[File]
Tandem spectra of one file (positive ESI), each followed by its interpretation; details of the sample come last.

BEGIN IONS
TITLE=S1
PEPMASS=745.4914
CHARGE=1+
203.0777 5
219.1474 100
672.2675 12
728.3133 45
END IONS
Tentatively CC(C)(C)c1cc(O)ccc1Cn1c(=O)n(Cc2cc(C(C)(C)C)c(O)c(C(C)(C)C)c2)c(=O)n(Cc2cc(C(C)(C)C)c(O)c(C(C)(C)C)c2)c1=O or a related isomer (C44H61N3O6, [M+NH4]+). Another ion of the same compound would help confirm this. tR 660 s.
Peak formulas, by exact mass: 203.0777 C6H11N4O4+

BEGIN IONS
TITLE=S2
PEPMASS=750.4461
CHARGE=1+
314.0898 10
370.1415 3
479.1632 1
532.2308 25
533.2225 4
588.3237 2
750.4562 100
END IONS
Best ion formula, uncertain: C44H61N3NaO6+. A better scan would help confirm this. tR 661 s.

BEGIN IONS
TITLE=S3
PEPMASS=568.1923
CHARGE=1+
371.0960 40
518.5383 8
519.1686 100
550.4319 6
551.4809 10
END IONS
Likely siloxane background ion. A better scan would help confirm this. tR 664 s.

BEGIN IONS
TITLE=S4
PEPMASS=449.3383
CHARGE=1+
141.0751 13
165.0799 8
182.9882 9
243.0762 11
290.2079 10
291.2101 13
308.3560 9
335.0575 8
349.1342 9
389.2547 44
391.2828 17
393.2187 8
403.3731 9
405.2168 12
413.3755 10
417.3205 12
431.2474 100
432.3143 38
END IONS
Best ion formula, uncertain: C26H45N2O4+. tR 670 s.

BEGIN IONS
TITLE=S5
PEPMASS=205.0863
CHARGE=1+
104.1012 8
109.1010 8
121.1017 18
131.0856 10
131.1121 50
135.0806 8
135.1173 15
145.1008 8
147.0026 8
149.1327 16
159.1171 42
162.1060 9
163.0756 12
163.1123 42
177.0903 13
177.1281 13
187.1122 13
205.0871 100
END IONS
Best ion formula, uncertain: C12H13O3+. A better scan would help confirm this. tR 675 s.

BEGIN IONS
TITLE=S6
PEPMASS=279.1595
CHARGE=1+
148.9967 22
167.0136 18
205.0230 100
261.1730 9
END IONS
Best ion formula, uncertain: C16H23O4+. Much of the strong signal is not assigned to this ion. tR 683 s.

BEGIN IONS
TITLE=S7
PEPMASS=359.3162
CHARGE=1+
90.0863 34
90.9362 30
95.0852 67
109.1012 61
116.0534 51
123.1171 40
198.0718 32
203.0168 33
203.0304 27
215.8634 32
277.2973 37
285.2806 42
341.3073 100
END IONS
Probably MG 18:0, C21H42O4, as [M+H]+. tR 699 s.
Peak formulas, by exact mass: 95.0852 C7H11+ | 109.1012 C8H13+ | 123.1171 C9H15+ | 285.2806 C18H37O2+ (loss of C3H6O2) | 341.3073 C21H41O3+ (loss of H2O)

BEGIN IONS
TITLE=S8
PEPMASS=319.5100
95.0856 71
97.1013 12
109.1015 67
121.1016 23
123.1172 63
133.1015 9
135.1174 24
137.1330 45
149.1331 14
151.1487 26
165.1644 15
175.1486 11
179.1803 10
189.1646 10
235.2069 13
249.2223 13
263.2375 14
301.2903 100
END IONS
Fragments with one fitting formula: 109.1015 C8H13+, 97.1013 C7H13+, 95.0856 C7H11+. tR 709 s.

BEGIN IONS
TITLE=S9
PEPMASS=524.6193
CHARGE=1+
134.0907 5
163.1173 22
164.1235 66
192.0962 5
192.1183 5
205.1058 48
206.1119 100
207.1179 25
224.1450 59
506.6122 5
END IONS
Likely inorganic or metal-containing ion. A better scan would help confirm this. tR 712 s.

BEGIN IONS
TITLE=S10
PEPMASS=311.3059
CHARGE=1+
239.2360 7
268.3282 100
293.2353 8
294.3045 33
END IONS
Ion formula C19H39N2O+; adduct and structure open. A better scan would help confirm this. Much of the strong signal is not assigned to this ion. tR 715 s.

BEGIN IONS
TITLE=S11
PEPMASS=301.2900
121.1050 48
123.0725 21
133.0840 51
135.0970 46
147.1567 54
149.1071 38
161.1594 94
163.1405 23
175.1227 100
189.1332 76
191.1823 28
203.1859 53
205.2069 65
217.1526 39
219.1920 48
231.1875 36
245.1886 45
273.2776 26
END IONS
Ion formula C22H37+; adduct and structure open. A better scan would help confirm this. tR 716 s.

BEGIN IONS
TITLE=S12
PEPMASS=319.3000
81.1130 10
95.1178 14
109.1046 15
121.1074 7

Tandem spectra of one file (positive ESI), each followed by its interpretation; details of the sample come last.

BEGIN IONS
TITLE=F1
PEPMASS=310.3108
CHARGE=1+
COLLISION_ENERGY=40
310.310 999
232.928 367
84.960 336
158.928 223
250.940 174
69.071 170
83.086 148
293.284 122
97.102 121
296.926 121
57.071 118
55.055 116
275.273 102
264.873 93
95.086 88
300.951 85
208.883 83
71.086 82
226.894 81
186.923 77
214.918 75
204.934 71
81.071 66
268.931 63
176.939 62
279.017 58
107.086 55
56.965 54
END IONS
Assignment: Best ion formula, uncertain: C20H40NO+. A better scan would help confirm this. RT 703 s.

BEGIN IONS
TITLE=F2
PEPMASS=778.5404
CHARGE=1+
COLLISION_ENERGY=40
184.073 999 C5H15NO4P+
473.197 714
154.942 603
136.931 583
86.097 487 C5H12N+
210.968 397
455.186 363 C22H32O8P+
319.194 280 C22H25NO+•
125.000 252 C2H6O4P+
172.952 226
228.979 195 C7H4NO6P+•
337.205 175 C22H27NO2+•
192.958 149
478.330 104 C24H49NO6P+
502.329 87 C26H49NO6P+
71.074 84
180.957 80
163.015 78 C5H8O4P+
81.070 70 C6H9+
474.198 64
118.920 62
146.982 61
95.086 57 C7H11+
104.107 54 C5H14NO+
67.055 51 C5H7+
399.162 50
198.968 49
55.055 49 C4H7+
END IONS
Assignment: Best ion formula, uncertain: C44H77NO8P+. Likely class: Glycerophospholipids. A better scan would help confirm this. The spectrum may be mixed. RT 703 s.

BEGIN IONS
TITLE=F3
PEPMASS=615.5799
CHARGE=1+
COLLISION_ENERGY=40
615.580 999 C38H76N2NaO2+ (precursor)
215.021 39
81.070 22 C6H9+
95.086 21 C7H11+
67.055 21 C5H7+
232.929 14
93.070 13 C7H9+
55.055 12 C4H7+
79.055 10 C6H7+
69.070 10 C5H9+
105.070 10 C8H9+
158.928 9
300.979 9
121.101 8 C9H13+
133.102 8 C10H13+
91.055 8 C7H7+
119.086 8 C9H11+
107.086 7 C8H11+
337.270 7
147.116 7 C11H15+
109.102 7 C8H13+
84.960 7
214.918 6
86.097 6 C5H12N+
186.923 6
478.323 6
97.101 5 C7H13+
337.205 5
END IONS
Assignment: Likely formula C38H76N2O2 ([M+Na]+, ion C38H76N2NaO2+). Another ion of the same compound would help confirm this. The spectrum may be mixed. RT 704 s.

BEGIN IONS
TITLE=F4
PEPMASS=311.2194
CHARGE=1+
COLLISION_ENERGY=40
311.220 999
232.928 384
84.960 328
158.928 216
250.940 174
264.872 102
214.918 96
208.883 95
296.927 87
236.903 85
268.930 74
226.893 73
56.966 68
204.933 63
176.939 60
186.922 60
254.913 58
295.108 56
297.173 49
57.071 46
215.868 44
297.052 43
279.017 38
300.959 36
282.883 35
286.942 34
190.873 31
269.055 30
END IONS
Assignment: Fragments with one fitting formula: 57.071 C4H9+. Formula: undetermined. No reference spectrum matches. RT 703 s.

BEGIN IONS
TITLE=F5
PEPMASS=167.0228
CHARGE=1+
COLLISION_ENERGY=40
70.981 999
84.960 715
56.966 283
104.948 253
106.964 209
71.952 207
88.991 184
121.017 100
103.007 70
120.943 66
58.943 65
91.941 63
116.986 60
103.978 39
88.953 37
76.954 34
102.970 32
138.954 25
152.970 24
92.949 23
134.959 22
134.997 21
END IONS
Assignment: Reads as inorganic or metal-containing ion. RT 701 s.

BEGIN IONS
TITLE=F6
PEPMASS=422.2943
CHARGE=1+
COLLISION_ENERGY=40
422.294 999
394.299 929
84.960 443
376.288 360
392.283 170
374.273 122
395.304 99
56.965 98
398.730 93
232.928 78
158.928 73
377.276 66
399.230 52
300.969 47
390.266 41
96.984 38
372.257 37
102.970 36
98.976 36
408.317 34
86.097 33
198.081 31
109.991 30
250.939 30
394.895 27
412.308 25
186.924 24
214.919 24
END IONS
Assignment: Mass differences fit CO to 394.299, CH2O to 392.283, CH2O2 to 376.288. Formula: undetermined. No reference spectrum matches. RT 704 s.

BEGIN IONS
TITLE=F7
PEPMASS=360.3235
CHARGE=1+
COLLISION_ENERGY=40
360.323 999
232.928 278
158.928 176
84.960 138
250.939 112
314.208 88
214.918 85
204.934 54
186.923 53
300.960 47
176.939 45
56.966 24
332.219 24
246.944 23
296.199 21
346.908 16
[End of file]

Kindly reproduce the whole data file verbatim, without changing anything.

Tandem spectra of one file (positive ESI), each followed by its interpretation; details of the sample come last.

BEGIN IONS
TITLE=S1
PEPMASS=745.4914
CHARGE=1+
203.0777 5
219.1474 100
672.2675 12
728.3133 45
END IONS
Tentatively CC(C)(C)c1cc(O)ccc1Cn1c(=O)n(Cc2cc(C(C)(C)C)c(O)c(C(C)(C)C)c2)c(=O)n(Cc2cc(C(C)(C)C)c(O)c(C(C)(C)C)c2)c1=O or a related isomer (C44H61N3O6, [M+NH4]+). Another ion of the same compound would help confirm this. tR 660 s.
Peak formulas, by exact mass: 203.0777 C6H11N4O4+

BEGIN IONS
TITLE=S2
PEPMASS=750.4461
CHARGE=1+
314.0898 10
370.1415 3
479.1632 1
532.2308 25
533.2225 4
588.3237 2
750.4562 100
END IONS
Best ion formula, uncertain: C44H61N3NaO6+. A better scan would help confirm this. tR 661 s.

BEGIN IONS
TITLE=S3
PEPMASS=568.1923
CHARGE=1+
371.0960 40
518.5383 8
519.1686 100
550.4319 6
551.4809 10
END IONS
Likely siloxane background ion. A better scan would help confirm this. tR 664 s.

BEGIN IONS
TITLE=S4
PEPMASS=449.3383
CHARGE=1+
141.0751 13
165.0799 8
182.9882 9
243.0762 11
290.2079 10
291.2101 13
308.3560 9
335.0575 8
349.1342 9
389.2547 44
391.2828 17
393.2187 8
403.3731 9
405.2168 12
413.3755 10
417.3205 12
431.2474 100
432.3143 38
END IONS
Best ion formula, uncertain: C26H45N2O4+. tR 670 s.

BEGIN IONS
TITLE=S5
PEPMASS=205.0863
CHARGE=1+
104.1012 8
109.1010 8
121.1017 18
131.0856 10
131.1121 50
135.0806 8
135.1173 15
145.1008 8
147.0026 8
149.1327 16
159.1171 42
162.1060 9
163.0756 12
163.1123 42
177.0903 13
177.1281 13
187.1122 13
205.0871 100
END IONS
Best ion formula, uncertain: C12H13O3+. A better scan would help confirm this. tR 675 s.

BEGIN IONS
TITLE=S6
PEPMASS=279.1595
CHARGE=1+
148.9967 22
167.0136 18
205.0230 100
261.1730 9
END IONS
Best ion formula, uncertain: C16H23O4+. Much of the strong signal is not assigned to this ion. tR 683 s.

BEGIN IONS
TITLE=S7
PEPMASS=359.3162
CHARGE=1+
90.0863 34
90.9362 30
95.0852 67
109.1012 61
116.0534 51
123.1171 40
198.0718 32
203.0168 33
203.0304 27
215.8634 32
277.2973 37
285.2806 42
341.3073 100
END IONS
Probably MG 18:0, C21H42O4, as [M+H]+. tR 699 s.
Peak formulas, by exact mass: 95.0852 C7H11+ | 109.1012 C8H13+ | 123.1171 C9H15+ | 285.2806 C18H37O2+ (loss of C3H6O2) | 341.3073 C21H41O3+ (loss of H2O)

BEGIN IONS
TITLE=S8
PEPMASS=319.5100
95.0856 71
97.1013 12
109.1015 67
121.1016 23
123.1172 63
133.1015 9
135.1174 24
137.1330 45
149.1331 14
151.1487 26
165.1644 15
175.1486 11
179.1803 10
189.1646 10
235.2069 13
249.2223 13
263.2375 14
301.2903 100
END IONS
Fragments with one fitting formula: 109.1015 C8H13+, 97.1013 C7H13+, 95.0856 C7H11+. tR 709 s.

BEGIN IONS
TITLE=S9
PEPMASS=524.6193
CHARGE=1+
134.0907 5
163.1173 22
164.1235 66
192.0962 5
192.1183 5
205.1058 48
206.1119 100
207.1179 25
224.1450 59
506.6122 5
END IONS
Likely inorganic or metal-containing ion. A better scan would help confirm this. tR 712 s.

BEGIN IONS
TITLE=S10
PEPMASS=311.3059
CHARGE=1+
239.2360 7
268.3282 100
293.2353 8
294.3045 33
END IONS
Ion formula C19H39N2O+; adduct and structure open. A better scan would help confirm this. Much of the strong signal is not assigned to this ion. tR 715 s.

BEGIN IONS
TITLE=S11
PEPMASS=301.2900
121.1050 48
123.0725 21
133.0840 51
135.0970 46
147.1567 54
149.1071 38
161.1594 94
163.1405 23
175.1227 100
189.1332 76
191.1823 28
203.1859 53
205.2069 65
217.1526 39
219.1920 48
231.1875 36
245.1886 45
273.2776 26
END IONS
Ion formula C22H37+; adduct and structure open. A better scan would help confirm this. tR 716 s.

BEGIN IONS
TITLE=S12
PEPMASS=319.3000
81.1130 10
95.1178 14
109.1046 15
121.1074 7

Tandem spectra of one file (positive ESI), each followed by its interpretation; details of the sample come last.

BEGIN IONS
TITLE=F1
PEPMASS=310.3108
CHARGE=1+
COLLISION_ENERGY=40
310.310 999
232.928 367
84.960 336
158.928 223
250.940 174
69.071 170
83.086 148
293.284 122
97.102 121
296.926 121
57.071 118
55.055 116
275.273 102
264.873 93
95.086 88
300.951 85
208.883 83
71.086 82
226.894 81
186.923 77
214.918 75
204.934 71
81.071 66
268.931 63
176.939 62
279.017 58
107.086 55
56.965 54
END IONS
Assignment: Best ion formula, uncertain: C20H40NO+. A better scan would help confirm this. RT 703 s.

BEGIN IONS
TITLE=F2
PEPMASS=778.5404
CHARGE=1+
COLLISION_ENERGY=40
184.073 999 C5H15NO4P+
473.197 714
154.942 603
136.931 583
86.097 487 C5H12N+
210.968 397
455.186 363 C22H32O8P+
319.194 280 C22H25NO+•
125.000 252 C2H6O4P+
172.952 226
228.979 195 C7H4NO6P+•
337.205 175 C22H27NO2+•
192.958 149
478.330 104 C24H49NO6P+
502.329 87 C26H49NO6P+
71.074 84
180.957 80
163.015 78 C5H8O4P+
81.070 70 C6H9+
474.198 64
118.920 62
146.982 61
95.086 57 C7H11+
104.107 54 C5H14NO+
67.055 51 C5H7+
399.162 50
198.968 49
55.055 49 C4H7+
END IONS
Assignment: Best ion formula, uncertain: C44H77NO8P+. Likely class: Glycerophospholipids. A better scan would help confirm this. The spectrum may be mixed. RT 703 s.

BEGIN IONS
TITLE=F3
PEPMASS=615.5799
CHARGE=1+
COLLISION_ENERGY=40
615.580 999 C38H76N2NaO2+ (precursor)
215.021 39
81.070 22 C6H9+
95.086 21 C7H11+
67.055 21 C5H7+
232.929 14
93.070 13 C7H9+
55.055 12 C4H7+
79.055 10 C6H7+
69.070 10 C5H9+
105.070 10 C8H9+
158.928 9
300.979 9
121.101 8 C9H13+
133.102 8 C10H13+
91.055 8 C7H7+
119.086 8 C9H11+
107.086 7 C8H11+
337.270 7
147.116 7 C11H15+
109.102 7 C8H13+
84.960 7
214.918 6
86.097 6 C5H12N+
186.923 6
478.323 6
97.101 5 C7H13+
337.205 5
END IONS
Assignment: Likely formula C38H76N2O2 ([M+Na]+, ion C38H76N2NaO2+). Another ion of the same compound would help confirm this. The spectrum may be mixed. RT 704 s.

BEGIN IONS
TITLE=F4
PEPMASS=311.2194
CHARGE=1+
COLLISION_ENERGY=40
311.220 999
232.928 384
84.960 328
158.928 216
250.940 174
264.872 102
214.918 96
208.883 95
296.927 87
236.903 85
268.930 74
226.893 73
56.966 68
204.933 63
176.939 60
186.922 60
254.913 58
295.108 56
297.173 49
57.071 46
215.868 44
297.052 43
279.017 38
300.959 36
282.883 35
286.942 34
190.873 31
269.055 30
END IONS
Assignment: Fragments with one fitting formula: 57.071 C4H9+. Formula: undetermined. No reference spectrum matches. RT 703 s.

BEGIN IONS
TITLE=F5
PEPMASS=167.0228
CHARGE=1+
COLLISION_ENERGY=40
70.981 999
84.960 715
56.966 283
104.948 253
106.964 209
71.952 207
88.991 184
121.017 100
103.007 70
120.943 66
58.943 65
91.941 63
116.986 60
103.978 39
88.953 37
76.954 34
102.970 32
138.954 25
152.970 24
92.949 23
134.959 22
134.997 21
END IONS
Assignment: Reads as inorganic or metal-containing ion. RT 701 s.

BEGIN IONS
TITLE=F6
PEPMASS=422.2943
CHARGE=1+
COLLISION_ENERGY=40
422.294 999
394.299 929
84.960 443
376.288 360
392.283 170
374.273 122
395.304 99
56.965 98
398.730 93
232.928 78
158.928 73
377.276 66
399.230 52
300.969 47
390.266 41
96.984 38
372.257 37
102.970 36
98.976 36
408.317 34
86.097 33
198.081 31
109.991 30
250.939 30
394.895 27
412.308 25
186.924 24
214.919 24
END IONS
Assignment: Mass differences fit CO to 394.299, CH2O to 392.283, CH2O2 to 376.288. Formula: undetermined. No reference spectrum matches. RT 704 s.

BEGIN IONS
TITLE=F7
PEPMASS=360.3235
CHARGE=1+
COLLISION_ENERGY=40
360.323 999
232.928 278
158.928 176
84.960 138
250.939 112
314.208 88
214.918 85
204.934 54
186.923 53
300.960 47
176.939 45
56.966 24
332.219 24
246.944 23
296.199 21
346.908 16